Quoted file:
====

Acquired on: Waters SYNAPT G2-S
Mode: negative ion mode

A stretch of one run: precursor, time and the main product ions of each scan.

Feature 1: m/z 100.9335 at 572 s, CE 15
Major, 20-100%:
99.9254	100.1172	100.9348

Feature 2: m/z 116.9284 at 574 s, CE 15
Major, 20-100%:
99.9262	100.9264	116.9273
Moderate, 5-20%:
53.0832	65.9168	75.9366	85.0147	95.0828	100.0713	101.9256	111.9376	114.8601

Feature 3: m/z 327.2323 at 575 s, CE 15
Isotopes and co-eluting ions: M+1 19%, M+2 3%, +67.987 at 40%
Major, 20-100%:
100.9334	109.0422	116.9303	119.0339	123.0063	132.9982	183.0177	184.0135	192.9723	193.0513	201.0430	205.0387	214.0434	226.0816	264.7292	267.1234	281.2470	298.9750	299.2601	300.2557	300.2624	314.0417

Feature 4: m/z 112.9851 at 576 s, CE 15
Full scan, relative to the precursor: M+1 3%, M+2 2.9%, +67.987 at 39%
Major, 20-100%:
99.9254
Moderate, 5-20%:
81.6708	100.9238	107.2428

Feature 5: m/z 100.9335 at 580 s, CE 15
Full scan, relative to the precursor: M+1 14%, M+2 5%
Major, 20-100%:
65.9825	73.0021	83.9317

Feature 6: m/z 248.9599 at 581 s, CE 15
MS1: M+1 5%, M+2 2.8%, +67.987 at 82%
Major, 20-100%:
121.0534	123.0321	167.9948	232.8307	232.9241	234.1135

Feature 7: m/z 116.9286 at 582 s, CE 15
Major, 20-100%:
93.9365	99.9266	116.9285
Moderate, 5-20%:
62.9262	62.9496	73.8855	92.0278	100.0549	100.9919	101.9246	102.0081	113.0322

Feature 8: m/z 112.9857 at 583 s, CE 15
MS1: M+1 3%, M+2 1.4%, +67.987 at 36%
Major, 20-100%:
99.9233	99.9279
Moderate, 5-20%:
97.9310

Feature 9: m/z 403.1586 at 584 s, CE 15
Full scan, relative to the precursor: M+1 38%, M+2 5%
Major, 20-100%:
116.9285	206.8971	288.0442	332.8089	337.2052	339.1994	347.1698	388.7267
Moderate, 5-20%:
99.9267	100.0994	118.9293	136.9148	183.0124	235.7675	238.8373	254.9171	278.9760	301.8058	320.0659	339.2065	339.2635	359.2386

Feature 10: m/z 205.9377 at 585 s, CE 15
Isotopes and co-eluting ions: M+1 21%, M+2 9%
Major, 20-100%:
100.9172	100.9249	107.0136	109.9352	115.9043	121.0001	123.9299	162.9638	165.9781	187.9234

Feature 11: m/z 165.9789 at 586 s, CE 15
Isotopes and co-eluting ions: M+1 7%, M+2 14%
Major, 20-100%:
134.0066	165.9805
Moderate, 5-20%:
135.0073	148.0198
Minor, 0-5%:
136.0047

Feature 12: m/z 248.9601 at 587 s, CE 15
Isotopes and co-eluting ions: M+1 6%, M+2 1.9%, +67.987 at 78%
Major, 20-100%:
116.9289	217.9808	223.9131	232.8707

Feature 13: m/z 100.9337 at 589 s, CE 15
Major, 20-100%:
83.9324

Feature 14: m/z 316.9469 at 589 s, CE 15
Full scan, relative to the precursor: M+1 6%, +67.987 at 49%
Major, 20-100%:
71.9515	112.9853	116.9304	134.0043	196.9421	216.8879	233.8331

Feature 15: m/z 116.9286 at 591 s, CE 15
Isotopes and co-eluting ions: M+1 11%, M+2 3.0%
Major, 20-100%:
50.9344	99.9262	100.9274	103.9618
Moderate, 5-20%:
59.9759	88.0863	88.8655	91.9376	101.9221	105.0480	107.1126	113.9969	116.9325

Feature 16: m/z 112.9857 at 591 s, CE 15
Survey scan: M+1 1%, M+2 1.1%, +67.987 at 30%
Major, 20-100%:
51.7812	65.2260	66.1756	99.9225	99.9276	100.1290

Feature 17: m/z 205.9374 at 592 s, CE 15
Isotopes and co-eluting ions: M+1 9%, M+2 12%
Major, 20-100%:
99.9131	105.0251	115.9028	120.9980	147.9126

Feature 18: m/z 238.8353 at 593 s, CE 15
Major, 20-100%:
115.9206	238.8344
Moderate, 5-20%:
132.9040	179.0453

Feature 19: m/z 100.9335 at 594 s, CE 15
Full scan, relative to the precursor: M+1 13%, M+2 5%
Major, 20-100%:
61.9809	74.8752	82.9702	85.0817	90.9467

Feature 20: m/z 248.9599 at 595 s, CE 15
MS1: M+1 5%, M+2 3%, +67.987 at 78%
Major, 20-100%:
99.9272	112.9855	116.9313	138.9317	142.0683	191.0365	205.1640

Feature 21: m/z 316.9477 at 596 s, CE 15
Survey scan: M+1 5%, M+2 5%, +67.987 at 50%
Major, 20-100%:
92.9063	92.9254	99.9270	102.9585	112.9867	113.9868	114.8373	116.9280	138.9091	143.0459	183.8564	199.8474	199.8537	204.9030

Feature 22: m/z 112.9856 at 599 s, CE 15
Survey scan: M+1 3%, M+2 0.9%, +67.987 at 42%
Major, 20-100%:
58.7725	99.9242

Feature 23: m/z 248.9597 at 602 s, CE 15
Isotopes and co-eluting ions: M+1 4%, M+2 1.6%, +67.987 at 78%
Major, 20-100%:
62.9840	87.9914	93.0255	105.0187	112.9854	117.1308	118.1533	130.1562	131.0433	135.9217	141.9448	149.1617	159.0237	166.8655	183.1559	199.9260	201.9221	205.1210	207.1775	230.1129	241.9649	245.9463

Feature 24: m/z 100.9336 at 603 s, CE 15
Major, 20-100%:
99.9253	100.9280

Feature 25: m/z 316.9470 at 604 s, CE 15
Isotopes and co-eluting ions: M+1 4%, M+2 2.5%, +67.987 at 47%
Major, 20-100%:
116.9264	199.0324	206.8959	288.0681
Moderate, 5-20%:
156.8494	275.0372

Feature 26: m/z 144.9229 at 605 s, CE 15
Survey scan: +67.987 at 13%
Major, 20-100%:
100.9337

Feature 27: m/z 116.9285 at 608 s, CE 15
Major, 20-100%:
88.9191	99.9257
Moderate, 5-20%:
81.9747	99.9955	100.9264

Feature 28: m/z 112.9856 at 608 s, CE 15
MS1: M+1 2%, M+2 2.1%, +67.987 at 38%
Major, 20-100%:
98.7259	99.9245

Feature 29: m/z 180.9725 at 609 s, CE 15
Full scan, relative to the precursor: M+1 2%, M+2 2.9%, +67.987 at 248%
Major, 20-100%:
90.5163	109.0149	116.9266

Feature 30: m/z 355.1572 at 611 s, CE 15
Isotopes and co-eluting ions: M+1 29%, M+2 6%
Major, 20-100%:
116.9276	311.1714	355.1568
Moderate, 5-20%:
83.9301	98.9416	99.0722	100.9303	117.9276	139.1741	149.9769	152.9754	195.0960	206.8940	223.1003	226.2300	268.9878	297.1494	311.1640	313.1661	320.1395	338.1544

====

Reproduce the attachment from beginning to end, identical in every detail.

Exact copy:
Acquired on: Waters SYNAPT G2-S
Mode: negative ion mode

A stretch of one run: precursor, time and the main product ions of each scan.

Feature 1: m/z 100.9335 at 572 s, CE 15
Major, 20-100%:
99.9254	100.1172	100.9348

Feature 2: m/z 116.9284 at 574 s, CE 15
Major, 20-100%:
99.9262	100.9264	116.9273
Moderate, 5-20%:
53.0832	65.9168	75.9366	85.0147	95.0828	100.0713	101.9256	111.9376	114.8601

Feature 3: m/z 327.2323 at 575 s, CE 15
Isotopes and co-eluting ions: M+1 19%, M+2 3%, +67.987 at 40%
Major, 20-100%:
100.9334	109.0422	116.9303	119.0339	123.0063	132.9982	183.0177	184.0135	192.9723	193.0513	201.0430	205.0387	214.0434	226.0816	264.7292	267.1234	281.2470	298.9750	299.2601	300.2557	300.2624	314.0417

Feature 4: m/z 112.9851 at 576 s, CE 15
Full scan, relative to the precursor: M+1 3%, M+2 2.9%, +67.987 at 39%
Major, 20-100%:
99.9254
Moderate, 5-20%:
81.6708	100.9238	107.2428

Feature 5: m/z 100.9335 at 580 s, CE 15
Full scan, relative to the precursor: M+1 14%, M+2 5%
Major, 20-100%:
65.9825	73.0021	83.9317

Feature 6: m/z 248.9599 at 581 s, CE 15
MS1: M+1 5%, M+2 2.8%, +67.987 at 82%
Major, 20-100%:
121.0534	123.0321	167.9948	232.8307	232.9241	234.1135

Feature 7: m/z 116.9286 at 582 s, CE 15
Major, 20-100%:
93.9365	99.9266	116.9285
Moderate, 5-20%:
62.9262	62.9496	73.8855	92.0278	100.0549	100.9919	101.9246	102.0081	113.0322

Feature 8: m/z 112.9857 at 583 s, CE 15
MS1: M+1 3%, M+2 1.4%, +67.987 at 36%
Major, 20-100%:
99.9233	99.9279
Moderate, 5-20%:
97.9310

Feature 9: m/z 403.1586 at 584 s, CE 15
Full scan, relative to the precursor: M+1 38%, M+2 5%
Major, 20-100%:
116.9285	206.8971	288.0442	332.8089	337.2052	339.1994	347.1698	388.7267
Moderate, 5-20%:
99.9267	100.0994	118.9293	136.9148	183.0124	235.7675	238.8373	254.9171	278.9760	301.8058	320.0659	339.2065	339.2635	359.2386

Feature 10: m/z 205.9377 at 585 s, CE 15
Isotopes and co-eluting ions: M+1 21%, M+2 9%
Major, 20-100%:
100.9172	100.9249	107.0136	109.9352	115.9043	121.0001	123.9299	162.9638	165.9781	187.9234

Feature 11: m/z 165.9789 at 586 s, CE 15
Isotopes and co-eluting ions: M+1 7%, M+2 14%
Major, 20-100%:
134.0066	165.9805
Moderate, 5-20%:
135.0073	148.0198
Minor, 0-5%:
136.0047

Feature 12: m/z 248.9601 at 587 s, CE 15
Isotopes and co-eluting ions: M+1 6%, M+2 1.9%, +67.987 at 78%
Major, 20-100%:
116.9289	217.9808	223.9131	232.8707

Feature 13: m/z 100.9337 at 589 s, CE 15
Major, 20-100%:
83.9324

Feature 14: m/z 316.9469 at 589 s, CE 15
Full scan, relative to the precursor: M+1 6%, +67.987 at 49%
Major, 20-100%:
71.9515	112.9853	116.9304	134.0043	196.9421	216.8879	233.8331

Feature 15: m/z 116.9286 at 591 s, CE 15
Isotopes and co-eluting ions: M+1 11%, M+2 3.0%
Major, 20-100%:
50.9344	99.9262	100.9274	103.9618
Moderate, 5-20%:
59.9759	88.0863	88.8655	91.9376	101.9221	105.0480	107.1126	113.9969	116.9325

Feature 16: m/z 112.9857 at 591 s, CE 15
Survey scan: M+1 1%, M+2 1.1%, +67.987 at 30%
Major, 20-100%:
51.7812	65.2260	66.1756	99.9225	99.9276	100.1290

Feature 17: m/z 205.9374 at 592 s, CE 15
Isotopes and co-eluting ions: M+1 9%, M+2 12%
Major, 20-100%:
99.9131	105.0251	115.9028	120.9980	147.9126

Feature 18: m/z 238.8353 at 593 s, CE 15
Major, 20-100%:
115.9206	238.8344
Moderate, 5-20%:
132.9040	179.0453

Feature 19: m/z 100.9335 at 594 s, CE 15
Full scan, relative to the precursor: M+1 13%, M+2 5%
Major, 20-100%:
61.9809	74.8752	82.9702	85.0817	90.9467

Feature 20: m/z 248.9599 at 595 s, CE 15
MS1: M+1 5%, M+2 3%, +67.987 at 78%
Major, 20-100%:
99.9272	112.9855	116.9313	138.9317	142.0683	191.0365	205.1640

Feature 21: m/z 316.9477 at 596 s, CE 15
Survey scan: M+1 5%, M+2 5%, +67.987 at 50%
Major, 20-100%:
92.9063	92.9254	99.9270	102.9585	112.9867	113.9868	114.8373	116.9280	138.9091	143.0459	183.8564	199.8474	199.8537	204.9030

Feature 22: m/z 112.9856 at 599 s, CE 15
Survey scan: M+1 3%, M+2 0.9%, +67.987 at 42%
Major, 20-100%:
58.7725	99.9242

Feature 23: m/z 248.9597 at 602 s, CE 15
Isotopes and co-eluting ions: M+1 4%, M+2 1.6%, +67.987 at 78%
Major, 20-100%:
62.9840	87.9914	93.0255	105.0187	112.9854	117.1308	118.1533	130.1562	131.0433	135.9217	141.9448	149.1617	159.0237	166.8655	183.1559	199.9260	201.9221	205.1210	207.1775	230.1129	241.9649	245.9463

Feature 24: m/z 100.9336 at 603 s, CE 15
Major, 20-100%:
99.9253	100.9280

Feature 25: m/z 316.9470 at 604 s, CE 15
Isotopes and co-eluting ions: M+1 4%, M+2 2.5%, +67.987 at 47%
Major, 20-100%:
116.9264	199.0324	206.8959	288.0681
Moderate, 5-20%:
156.8494	275.0372

Feature 26: m/z 144.9229 at 605 s, CE 15
Survey scan: +67.987 at 13%
Major, 20-100%:
100.9337

Feature 27: m/z 116.9285 at 608 s, CE 15
Major, 20-100%:
88.9191	99.9257
Moderate, 5-20%:
81.9747	99.9955	100.9264

Feature 28: m/z 112.9856 at 608 s, CE 15
MS1: M+1 2%, M+2 2.1%, +67.987 at 38%
Major, 20-100%:
98.7259	99.9245

Feature 29: m/z 180.9725 at 609 s, CE 15
Full scan, relative to the precursor: M+1 2%, M+2 2.9%, +67.987 at 248%
Major, 20-100%:
90.5163	109.0149	116.9266

Feature 30: m/z 355.1572 at 611 s, CE 15
Isotopes and co-eluting ions: M+1 29%, M+2 6%
Major, 20-100%:
116.9276	311.1714	355.1568
Moderate, 5-20%:
83.9301	98.9416	99.0722	100.9303	117.9276	139.1741	149.9769	152.9754	195.0960	206.8940	223.1003	226.2300	268.9878	297.1494	311.1640	313.1661	320.1395	338.1544